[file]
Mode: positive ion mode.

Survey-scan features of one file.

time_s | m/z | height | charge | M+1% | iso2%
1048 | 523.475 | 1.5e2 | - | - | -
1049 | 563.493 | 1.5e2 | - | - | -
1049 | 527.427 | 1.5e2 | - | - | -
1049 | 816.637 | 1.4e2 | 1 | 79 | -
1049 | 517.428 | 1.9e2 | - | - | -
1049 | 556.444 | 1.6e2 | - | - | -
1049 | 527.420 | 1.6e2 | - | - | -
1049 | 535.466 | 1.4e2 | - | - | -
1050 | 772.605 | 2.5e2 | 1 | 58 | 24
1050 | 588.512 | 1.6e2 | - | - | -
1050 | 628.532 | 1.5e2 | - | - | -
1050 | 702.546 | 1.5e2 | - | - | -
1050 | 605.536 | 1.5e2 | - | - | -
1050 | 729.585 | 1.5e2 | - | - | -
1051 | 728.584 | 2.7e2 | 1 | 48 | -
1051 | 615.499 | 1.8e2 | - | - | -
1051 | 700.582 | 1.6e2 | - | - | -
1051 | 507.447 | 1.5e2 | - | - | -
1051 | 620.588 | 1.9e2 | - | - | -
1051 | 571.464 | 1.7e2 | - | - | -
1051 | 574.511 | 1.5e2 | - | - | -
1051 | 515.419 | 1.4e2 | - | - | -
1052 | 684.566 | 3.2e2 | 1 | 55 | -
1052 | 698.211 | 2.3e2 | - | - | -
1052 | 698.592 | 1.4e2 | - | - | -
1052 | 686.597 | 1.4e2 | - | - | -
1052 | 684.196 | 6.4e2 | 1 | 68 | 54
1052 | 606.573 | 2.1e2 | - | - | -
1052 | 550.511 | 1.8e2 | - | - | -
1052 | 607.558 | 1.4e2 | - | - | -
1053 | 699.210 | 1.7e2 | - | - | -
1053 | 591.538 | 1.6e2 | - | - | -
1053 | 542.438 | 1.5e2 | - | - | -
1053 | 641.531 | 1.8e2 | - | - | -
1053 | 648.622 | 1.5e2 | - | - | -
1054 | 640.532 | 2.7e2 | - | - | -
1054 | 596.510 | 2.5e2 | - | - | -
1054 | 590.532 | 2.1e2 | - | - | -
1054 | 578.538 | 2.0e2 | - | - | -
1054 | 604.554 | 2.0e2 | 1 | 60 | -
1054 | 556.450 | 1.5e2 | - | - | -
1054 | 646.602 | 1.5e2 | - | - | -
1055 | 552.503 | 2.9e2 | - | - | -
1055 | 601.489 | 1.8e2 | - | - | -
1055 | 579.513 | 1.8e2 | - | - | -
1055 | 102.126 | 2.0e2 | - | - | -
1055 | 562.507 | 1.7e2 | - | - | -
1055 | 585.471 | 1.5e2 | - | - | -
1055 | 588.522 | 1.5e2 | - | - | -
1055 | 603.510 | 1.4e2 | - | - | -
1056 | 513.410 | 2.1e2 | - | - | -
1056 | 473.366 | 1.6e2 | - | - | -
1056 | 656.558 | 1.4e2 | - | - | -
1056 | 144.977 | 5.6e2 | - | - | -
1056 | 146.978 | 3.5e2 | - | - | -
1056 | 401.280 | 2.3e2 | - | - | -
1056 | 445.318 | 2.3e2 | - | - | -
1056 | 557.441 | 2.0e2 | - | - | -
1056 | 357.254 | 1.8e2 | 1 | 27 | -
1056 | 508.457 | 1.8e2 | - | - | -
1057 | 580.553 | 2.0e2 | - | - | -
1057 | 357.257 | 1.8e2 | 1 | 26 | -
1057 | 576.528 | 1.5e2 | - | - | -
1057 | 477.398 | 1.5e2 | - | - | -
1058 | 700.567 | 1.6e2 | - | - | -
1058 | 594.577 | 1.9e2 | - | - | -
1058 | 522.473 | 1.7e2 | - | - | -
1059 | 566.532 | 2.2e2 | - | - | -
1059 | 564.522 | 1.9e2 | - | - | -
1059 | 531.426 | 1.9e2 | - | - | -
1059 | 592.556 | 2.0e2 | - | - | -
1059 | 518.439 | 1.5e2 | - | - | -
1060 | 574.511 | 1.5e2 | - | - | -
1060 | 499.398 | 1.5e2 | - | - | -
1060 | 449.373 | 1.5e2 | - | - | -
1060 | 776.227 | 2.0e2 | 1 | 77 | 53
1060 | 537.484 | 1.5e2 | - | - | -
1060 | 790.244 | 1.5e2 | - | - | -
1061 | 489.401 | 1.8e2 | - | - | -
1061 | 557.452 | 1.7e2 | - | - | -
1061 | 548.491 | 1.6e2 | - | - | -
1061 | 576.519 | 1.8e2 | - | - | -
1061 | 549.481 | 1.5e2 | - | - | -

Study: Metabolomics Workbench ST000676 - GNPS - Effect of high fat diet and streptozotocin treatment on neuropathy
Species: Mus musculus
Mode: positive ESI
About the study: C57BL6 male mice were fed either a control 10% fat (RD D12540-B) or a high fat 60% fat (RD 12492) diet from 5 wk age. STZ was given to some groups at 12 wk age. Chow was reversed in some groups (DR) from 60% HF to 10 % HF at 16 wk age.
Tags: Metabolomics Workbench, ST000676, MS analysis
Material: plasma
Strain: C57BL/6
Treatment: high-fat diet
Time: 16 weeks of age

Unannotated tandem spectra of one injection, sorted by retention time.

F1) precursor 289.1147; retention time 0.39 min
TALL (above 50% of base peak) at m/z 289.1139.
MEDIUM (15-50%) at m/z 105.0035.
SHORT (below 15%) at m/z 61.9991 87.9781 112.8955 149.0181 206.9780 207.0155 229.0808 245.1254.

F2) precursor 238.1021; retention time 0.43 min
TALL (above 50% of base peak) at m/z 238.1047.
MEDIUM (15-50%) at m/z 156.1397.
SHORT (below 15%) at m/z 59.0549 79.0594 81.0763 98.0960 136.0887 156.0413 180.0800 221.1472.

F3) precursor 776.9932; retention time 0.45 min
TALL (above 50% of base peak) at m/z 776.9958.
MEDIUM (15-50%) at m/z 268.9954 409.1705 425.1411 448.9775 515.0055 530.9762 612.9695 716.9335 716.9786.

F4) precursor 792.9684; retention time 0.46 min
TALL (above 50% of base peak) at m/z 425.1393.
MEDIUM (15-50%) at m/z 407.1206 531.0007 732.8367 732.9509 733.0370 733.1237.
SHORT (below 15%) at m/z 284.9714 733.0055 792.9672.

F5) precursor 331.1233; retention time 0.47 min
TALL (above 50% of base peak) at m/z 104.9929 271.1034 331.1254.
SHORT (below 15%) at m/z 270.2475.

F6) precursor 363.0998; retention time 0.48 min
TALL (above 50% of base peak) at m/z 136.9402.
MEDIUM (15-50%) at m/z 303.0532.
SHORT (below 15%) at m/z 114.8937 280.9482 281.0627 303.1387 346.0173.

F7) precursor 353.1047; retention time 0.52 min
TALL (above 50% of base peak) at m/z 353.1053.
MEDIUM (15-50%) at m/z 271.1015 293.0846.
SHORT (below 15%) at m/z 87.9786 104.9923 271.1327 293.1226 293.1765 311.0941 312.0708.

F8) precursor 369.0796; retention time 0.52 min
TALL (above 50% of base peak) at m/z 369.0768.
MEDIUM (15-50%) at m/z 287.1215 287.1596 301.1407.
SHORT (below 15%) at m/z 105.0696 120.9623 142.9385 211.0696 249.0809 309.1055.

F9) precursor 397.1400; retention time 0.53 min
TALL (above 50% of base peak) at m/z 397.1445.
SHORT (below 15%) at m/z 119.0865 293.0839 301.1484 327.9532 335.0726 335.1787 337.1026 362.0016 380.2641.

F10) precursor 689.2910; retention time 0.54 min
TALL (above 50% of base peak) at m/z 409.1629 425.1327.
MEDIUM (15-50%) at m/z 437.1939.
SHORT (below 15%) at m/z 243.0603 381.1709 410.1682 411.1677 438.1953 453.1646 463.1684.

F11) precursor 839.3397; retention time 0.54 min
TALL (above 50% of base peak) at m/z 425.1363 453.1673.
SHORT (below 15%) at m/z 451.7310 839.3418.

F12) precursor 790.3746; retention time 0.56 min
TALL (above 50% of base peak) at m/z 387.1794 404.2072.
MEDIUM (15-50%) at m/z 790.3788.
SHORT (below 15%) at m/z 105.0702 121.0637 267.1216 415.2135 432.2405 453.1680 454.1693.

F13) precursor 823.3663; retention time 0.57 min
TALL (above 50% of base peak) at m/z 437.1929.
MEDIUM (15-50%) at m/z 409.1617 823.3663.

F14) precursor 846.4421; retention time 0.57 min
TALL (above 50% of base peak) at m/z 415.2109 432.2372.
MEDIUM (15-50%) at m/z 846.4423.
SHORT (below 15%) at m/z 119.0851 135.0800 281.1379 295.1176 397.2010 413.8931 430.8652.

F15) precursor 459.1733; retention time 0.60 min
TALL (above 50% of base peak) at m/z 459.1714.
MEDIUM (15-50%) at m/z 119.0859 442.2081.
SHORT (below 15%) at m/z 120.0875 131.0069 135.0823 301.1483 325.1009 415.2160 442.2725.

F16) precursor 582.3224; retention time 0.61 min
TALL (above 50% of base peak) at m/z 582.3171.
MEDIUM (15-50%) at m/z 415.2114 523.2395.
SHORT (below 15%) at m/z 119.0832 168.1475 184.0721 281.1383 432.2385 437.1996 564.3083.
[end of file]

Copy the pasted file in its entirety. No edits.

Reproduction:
Mode: positive ion mode.

Survey-scan features of one file.

time_s | m/z | height | charge | M+1% | iso2%
1048 | 523.475 | 1.5e2 | - | - | -
1049 | 563.493 | 1.5e2 | - | - | -
1049 | 527.427 | 1.5e2 | - | - | -
1049 | 816.637 | 1.4e2 | 1 | 79 | -
1049 | 517.428 | 1.9e2 | - | - | -
1049 | 556.444 | 1.6e2 | - | - | -
1049 | 527.420 | 1.6e2 | - | - | -
1049 | 535.466 | 1.4e2 | - | - | -
1050 | 772.605 | 2.5e2 | 1 | 58 | 24
1050 | 588.512 | 1.6e2 | - | - | -
1050 | 628.532 | 1.5e2 | - | - | -
1050 | 702.546 | 1.5e2 | - | - | -
1050 | 605.536 | 1.5e2 | - | - | -
1050 | 729.585 | 1.5e2 | - | - | -
1051 | 728.584 | 2.7e2 | 1 | 48 | -
1051 | 615.499 | 1.8e2 | - | - | -
1051 | 700.582 | 1.6e2 | - | - | -
1051 | 507.447 | 1.5e2 | - | - | -
1051 | 620.588 | 1.9e2 | - | - | -
1051 | 571.464 | 1.7e2 | - | - | -
1051 | 574.511 | 1.5e2 | - | - | -
1051 | 515.419 | 1.4e2 | - | - | -
1052 | 684.566 | 3.2e2 | 1 | 55 | -
1052 | 698.211 | 2.3e2 | - | - | -
1052 | 698.592 | 1.4e2 | - | - | -
1052 | 686.597 | 1.4e2 | - | - | -
1052 | 684.196 | 6.4e2 | 1 | 68 | 54
1052 | 606.573 | 2.1e2 | - | - | -
1052 | 550.511 | 1.8e2 | - | - | -
1052 | 607.558 | 1.4e2 | - | - | -
1053 | 699.210 | 1.7e2 | - | - | -
1053 | 591.538 | 1.6e2 | - | - | -
1053 | 542.438 | 1.5e2 | - | - | -
1053 | 641.531 | 1.8e2 | - | - | -
1053 | 648.622 | 1.5e2 | - | - | -
1054 | 640.532 | 2.7e2 | - | - | -
1054 | 596.510 | 2.5e2 | - | - | -
1054 | 590.532 | 2.1e2 | - | - | -
1054 | 578.538 | 2.0e2 | - | - | -
1054 | 604.554 | 2.0e2 | 1 | 60 | -
1054 | 556.450 | 1.5e2 | - | - | -
1054 | 646.602 | 1.5e2 | - | - | -
1055 | 552.503 | 2.9e2 | - | - | -
1055 | 601.489 | 1.8e2 | - | - | -
1055 | 579.513 | 1.8e2 | - | - | -
1055 | 102.126 | 2.0e2 | - | - | -
1055 | 562.507 | 1.7e2 | - | - | -
1055 | 585.471 | 1.5e2 | - | - | -
1055 | 588.522 | 1.5e2 | - | - | -
1055 | 603.510 | 1.4e2 | - | - | -
1056 | 513.410 | 2.1e2 | - | - | -
1056 | 473.366 | 1.6e2 | - | - | -
1056 | 656.558 | 1.4e2 | - | - | -
1056 | 144.977 | 5.6e2 | - | - | -
1056 | 146.978 | 3.5e2 | - | - | -
1056 | 401.280 | 2.3e2 | - | - | -
1056 | 445.318 | 2.3e2 | - | - | -
1056 | 557.441 | 2.0e2 | - | - | -
1056 | 357.254 | 1.8e2 | 1 | 27 | -
1056 | 508.457 | 1.8e2 | - | - | -
1057 | 580.553 | 2.0e2 | - | - | -
1057 | 357.257 | 1.8e2 | 1 | 26 | -
1057 | 576.528 | 1.5e2 | - | - | -
1057 | 477.398 | 1.5e2 | - | - | -
1058 | 700.567 | 1.6e2 | - | - | -
1058 | 594.577 | 1.9e2 | - | - | -
1058 | 522.473 | 1.7e2 | - | - | -
1059 | 566.532 | 2.2e2 | - | - | -
1059 | 564.522 | 1.9e2 | - | - | -
1059 | 531.426 | 1.9e2 | - | - | -
1059 | 592.556 | 2.0e2 | - | - | -
1059 | 518.439 | 1.5e2 | - | - | -
1060 | 574.511 | 1.5e2 | - | - | -
1060 | 499.398 | 1.5e2 | - | - | -
1060 | 449.373 | 1.5e2 | - | - | -
1060 | 776.227 | 2.0e2 | 1 | 77 | 53
1060 | 537.484 | 1.5e2 | - | - | -
1060 | 790.244 | 1.5e2 | - | - | -
1061 | 489.401 | 1.8e2 | - | - | -
1061 | 557.452 | 1.7e2 | - | - | -
1061 | 548.491 | 1.6e2 | - | - | -
1061 | 576.519 | 1.8e2 | - | - | -
1061 | 549.481 | 1.5e2 | - | - | -

Study: Metabolomics Workbench ST000676 - GNPS - Effect of high fat diet and streptozotocin treatment on neuropathy
Species: Mus musculus
Mode: positive ESI
About the study: C57BL6 male mice were fed either a control 10% fat (RD D12540-B) or a high fat 60% fat (RD 12492) diet from 5 wk age. STZ was given to some groups at 12 wk age. Chow was reversed in some groups (DR) from 60% HF to 10 % HF at 16 wk age.
Tags: Metabolomics Workbench, ST000676, MS analysis
Material: plasma
Strain: C57BL/6
Treatment: high-fat diet
Time: 16 weeks of age

Unannotated tandem spectra of one injection, sorted by retention time.

F1) precursor 289.1147; retention time 0.39 min
TALL (above 50% of base peak) at m/z 289.1139.
MEDIUM (15-50%) at m/z 105.0035.
SHORT (below 15%) at m/z 61.9991 87.9781 112.8955 149.0181 206.9780 207.0155 229.0808 245.1254.

F2) precursor 238.1021; retention time 0.43 min
TALL (above 50% of base peak) at m/z 238.1047.
MEDIUM (15-50%) at m/z 156.1397.
SHORT (below 15%) at m/z 59.0549 79.0594 81.0763 98.0960 136.0887 156.0413 180.0800 221.1472.

F3) precursor 776.9932; retention time 0.45 min
TALL (above 50% of base peak) at m/z 776.9958.
MEDIUM (15-50%) at m/z 268.9954 409.1705 425.1411 448.9775 515.0055 530.9762 612.9695 716.9335 716.9786.

F4) precursor 792.9684; retention time 0.46 min
TALL (above 50% of base peak) at m/z 425.1393.
MEDIUM (15-50%) at m/z 407.1206 531.0007 732.8367 732.9509 733.0370 733.1237.
SHORT (below 15%) at m/z 284.9714 733.0055 792.9672.

F5) precursor 331.1233; retention time 0.47 min
TALL (above 50% of base peak) at m/z 104.9929 271.1034 331.1254.
SHORT (below 15%) at m/z 270.2475.

F6) precursor 363.0998; retention time 0.48 min
TALL (above 50% of base peak) at m/z 136.9402.
MEDIUM (15-50%) at m/z 303.0532.
SHORT (below 15%) at m/z 114.8937 280.9482 281.0627 303.1387 346.0173.

F7) precursor 353.1047; retention time 0.52 min
TALL (above 50% of base peak) at m/z 353.1053.
MEDIUM (15-50%) at m/z 271.1015 293.0846.
SHORT (below 15%) at m/z 87.9786 104.9923 271.1327 293.1226 293.1765 311.0941 312.0708.

F8) precursor 369.0796; retention time 0.52 min
TALL (above 50% of base peak) at m/z 369.0768.
MEDIUM (15-50%) at m/z 287.1215 287.1596 301.1407.
SHORT (below 15%) at m/z 105.0696 120.9623 142.9385 211.0696 249.0809 309.1055.

F9) precursor 397.1400; retention time 0.53 min
TALL (above 50% of base peak) at m/z 397.1445.
SHORT (below 15%) at m/z 119.0865 293.0839 301.1484 327.9532 335.0726 335.1787 337.1026 362.0016 380.2641.

F10) precursor 689.2910; retention time 0.54 min
TALL (above 50% of base peak) at m/z 409.1629 425.1327.
MEDIUM (15-50%) at m/z 437.1939.
SHORT (below 15%) at m/z 243.0603 381.1709 410.1682 411.1677 438.1953 453.1646 463.1684.

F11) precursor 839.3397; retention time 0.54 min
TALL (above 50% of base peak) at m/z 425.1363 453.1673.
SHORT (below 15%) at m/z 451.7310 839.3418.

F12) precursor 790.3746; retention time 0.56 min
TALL (above 50% of base peak) at m/z 387.1794 404.2072.
MEDIUM (15-50%) at m/z 790.3788.
SHORT (below 15%) at m/z 105.0702 121.0637 267.1216 415.2135 432.2405 453.1680 454.1693.

F13) precursor 823.3663; retention time 0.57 min
TALL (above 50% of base peak) at m/z 437.1929.
MEDIUM (15-50%) at m/z 409.1617 823.3663.

F14) precursor 846.4421; retention time 0.57 min
TALL (above 50% of base peak) at m/z 415.2109 432.2372.
MEDIUM (15-50%) at m/z 846.4423.
SHORT (below 15%) at m/z 119.0851 135.0800 281.1379 295.1176 397.2010 413.8931 430.8652.

F15) precursor 459.1733; retention time 0.60 min
TALL (above 50% of base peak) at m/z 459.1714.
MEDIUM (15-50%) at m/z 119.0859 442.2081.
SHORT (below 15%) at m/z 120.0875 131.0069 135.0823 301.1483 325.1009 415.2160 442.2725.

F16) precursor 582.3224; retention time 0.61 min
TALL (above 50% of base peak) at m/z 582.3171.
MEDIUM (15-50%) at m/z 415.2114 523.2395.
SHORT (below 15%) at m/z 119.0832 168.1475 184.0721 281.1383 432.2385 437.1996 564.3083.